The fourth nation to put a person in space, after Russia/USSR, the United States, and China, could be... Denmark? Denmark indeed. Kristian von Bengtson and Peter Madsen, the leaders of Copenhagen Suborbitals, plan to fire a test flight of their HEAT-1X rocket from the European nation early next week.
This upcoming flight will be an unmanned test flight, but if all goes well, Madsen hopes to be inside the single-passenger capsule named Tycho Brahe for a manned flight in the near future [Universe Today].
The capsule stands about 10 yards tall, and its top is a clear glass dome through which the standing passenger can enjoy the trip to space. (Or at least, try to enjoy it: The cramped passenger will have only minimal arm movement, just enough to operate necessities like a camera, escape hatch, and vomit bag.) The rocket would carry the capsule to the edge of space, where the passenger will be temporarily weightless, and then it will fall in a parachute-slowed descent. Madsen and von Bengtson are both engineers, and the latter used to work for NASA. But their rocket project didn't receive government funding; instead they built on a budget of about $63,000 brought in by donation. Says von Bengtson:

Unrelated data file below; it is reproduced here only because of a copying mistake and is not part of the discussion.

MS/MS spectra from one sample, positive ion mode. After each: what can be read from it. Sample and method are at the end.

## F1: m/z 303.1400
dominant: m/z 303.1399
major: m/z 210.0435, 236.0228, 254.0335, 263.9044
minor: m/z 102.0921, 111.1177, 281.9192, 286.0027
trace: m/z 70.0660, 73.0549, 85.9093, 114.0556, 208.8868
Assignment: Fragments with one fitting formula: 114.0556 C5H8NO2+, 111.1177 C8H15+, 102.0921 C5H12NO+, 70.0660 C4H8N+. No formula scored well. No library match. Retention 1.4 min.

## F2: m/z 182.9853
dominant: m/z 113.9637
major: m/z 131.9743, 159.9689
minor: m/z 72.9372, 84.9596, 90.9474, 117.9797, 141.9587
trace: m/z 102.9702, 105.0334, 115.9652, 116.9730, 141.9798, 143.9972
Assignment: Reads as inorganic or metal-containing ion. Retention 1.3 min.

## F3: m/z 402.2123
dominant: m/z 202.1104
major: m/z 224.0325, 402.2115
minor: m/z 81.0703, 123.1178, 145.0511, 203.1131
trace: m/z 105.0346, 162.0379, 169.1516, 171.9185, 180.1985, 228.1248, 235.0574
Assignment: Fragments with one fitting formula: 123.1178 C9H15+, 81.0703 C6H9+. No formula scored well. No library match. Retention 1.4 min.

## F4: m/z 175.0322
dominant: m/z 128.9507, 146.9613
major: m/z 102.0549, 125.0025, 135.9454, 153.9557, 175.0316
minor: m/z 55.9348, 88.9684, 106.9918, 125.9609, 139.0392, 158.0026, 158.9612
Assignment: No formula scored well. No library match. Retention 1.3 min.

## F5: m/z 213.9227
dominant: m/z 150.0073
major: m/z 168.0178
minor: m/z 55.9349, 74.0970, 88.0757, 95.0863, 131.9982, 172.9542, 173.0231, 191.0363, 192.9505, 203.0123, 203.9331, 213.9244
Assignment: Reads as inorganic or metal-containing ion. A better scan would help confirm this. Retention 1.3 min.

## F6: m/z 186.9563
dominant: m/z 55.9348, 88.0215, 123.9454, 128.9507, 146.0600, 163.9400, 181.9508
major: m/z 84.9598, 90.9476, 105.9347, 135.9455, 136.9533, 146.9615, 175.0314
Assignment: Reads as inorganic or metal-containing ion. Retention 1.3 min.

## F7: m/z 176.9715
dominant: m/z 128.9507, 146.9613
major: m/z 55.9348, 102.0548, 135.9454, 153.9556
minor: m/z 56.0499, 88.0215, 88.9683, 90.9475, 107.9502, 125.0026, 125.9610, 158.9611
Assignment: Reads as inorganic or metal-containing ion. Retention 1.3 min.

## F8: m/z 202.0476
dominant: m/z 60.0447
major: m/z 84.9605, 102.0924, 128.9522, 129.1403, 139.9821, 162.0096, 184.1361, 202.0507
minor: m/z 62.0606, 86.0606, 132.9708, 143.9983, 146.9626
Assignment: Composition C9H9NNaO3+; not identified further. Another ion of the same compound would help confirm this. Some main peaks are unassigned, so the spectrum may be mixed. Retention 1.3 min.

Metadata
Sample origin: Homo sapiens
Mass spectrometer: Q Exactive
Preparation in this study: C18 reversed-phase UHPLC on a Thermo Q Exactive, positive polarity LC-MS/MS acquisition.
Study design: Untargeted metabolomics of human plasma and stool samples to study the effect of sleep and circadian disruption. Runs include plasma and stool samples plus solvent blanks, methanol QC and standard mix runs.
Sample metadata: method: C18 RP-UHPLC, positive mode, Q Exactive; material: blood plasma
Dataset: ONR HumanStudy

"I think our entire budget would barely cover the cost of the key hole on the shuttle. We want to show people that space doesn't need to be the exclusive domain of big money investments where everything is made out of titanium in clean rooms by people wearing white slippers. We want to give space another face" [The Independent].
OK, but what about safety when you're building on a non-profit's budget?
The creators are members of the SomethingAwful web community, and have been posting pictures and answering questions there. In response to one question asking what the chances of the person inside dying are, they replied: “Unlike Columbia we’re not moving at orbital speeds so ‘dying a gruesome death burning up on re-entry’ with our kit has a very low outcome probability” [Wired.com].
(If you're wondering about the capsule's namesake, Tycho Brahe
, he was a 16th century aristocrat who famously identified a supernova. Some Tycho trivia: He also reportedly lost part of his nose in a duel and lived the rest of his life with a metal replacement. We wish his namesake capsule and its builders a better fate.) Related Content: 80beats: A Trip to Mars Could Reduce Astronauts’ Muscles to Spaghetti
Bad Astronomy: How Safe Is Space Tourism?
Image: Copenhagen Suborbitals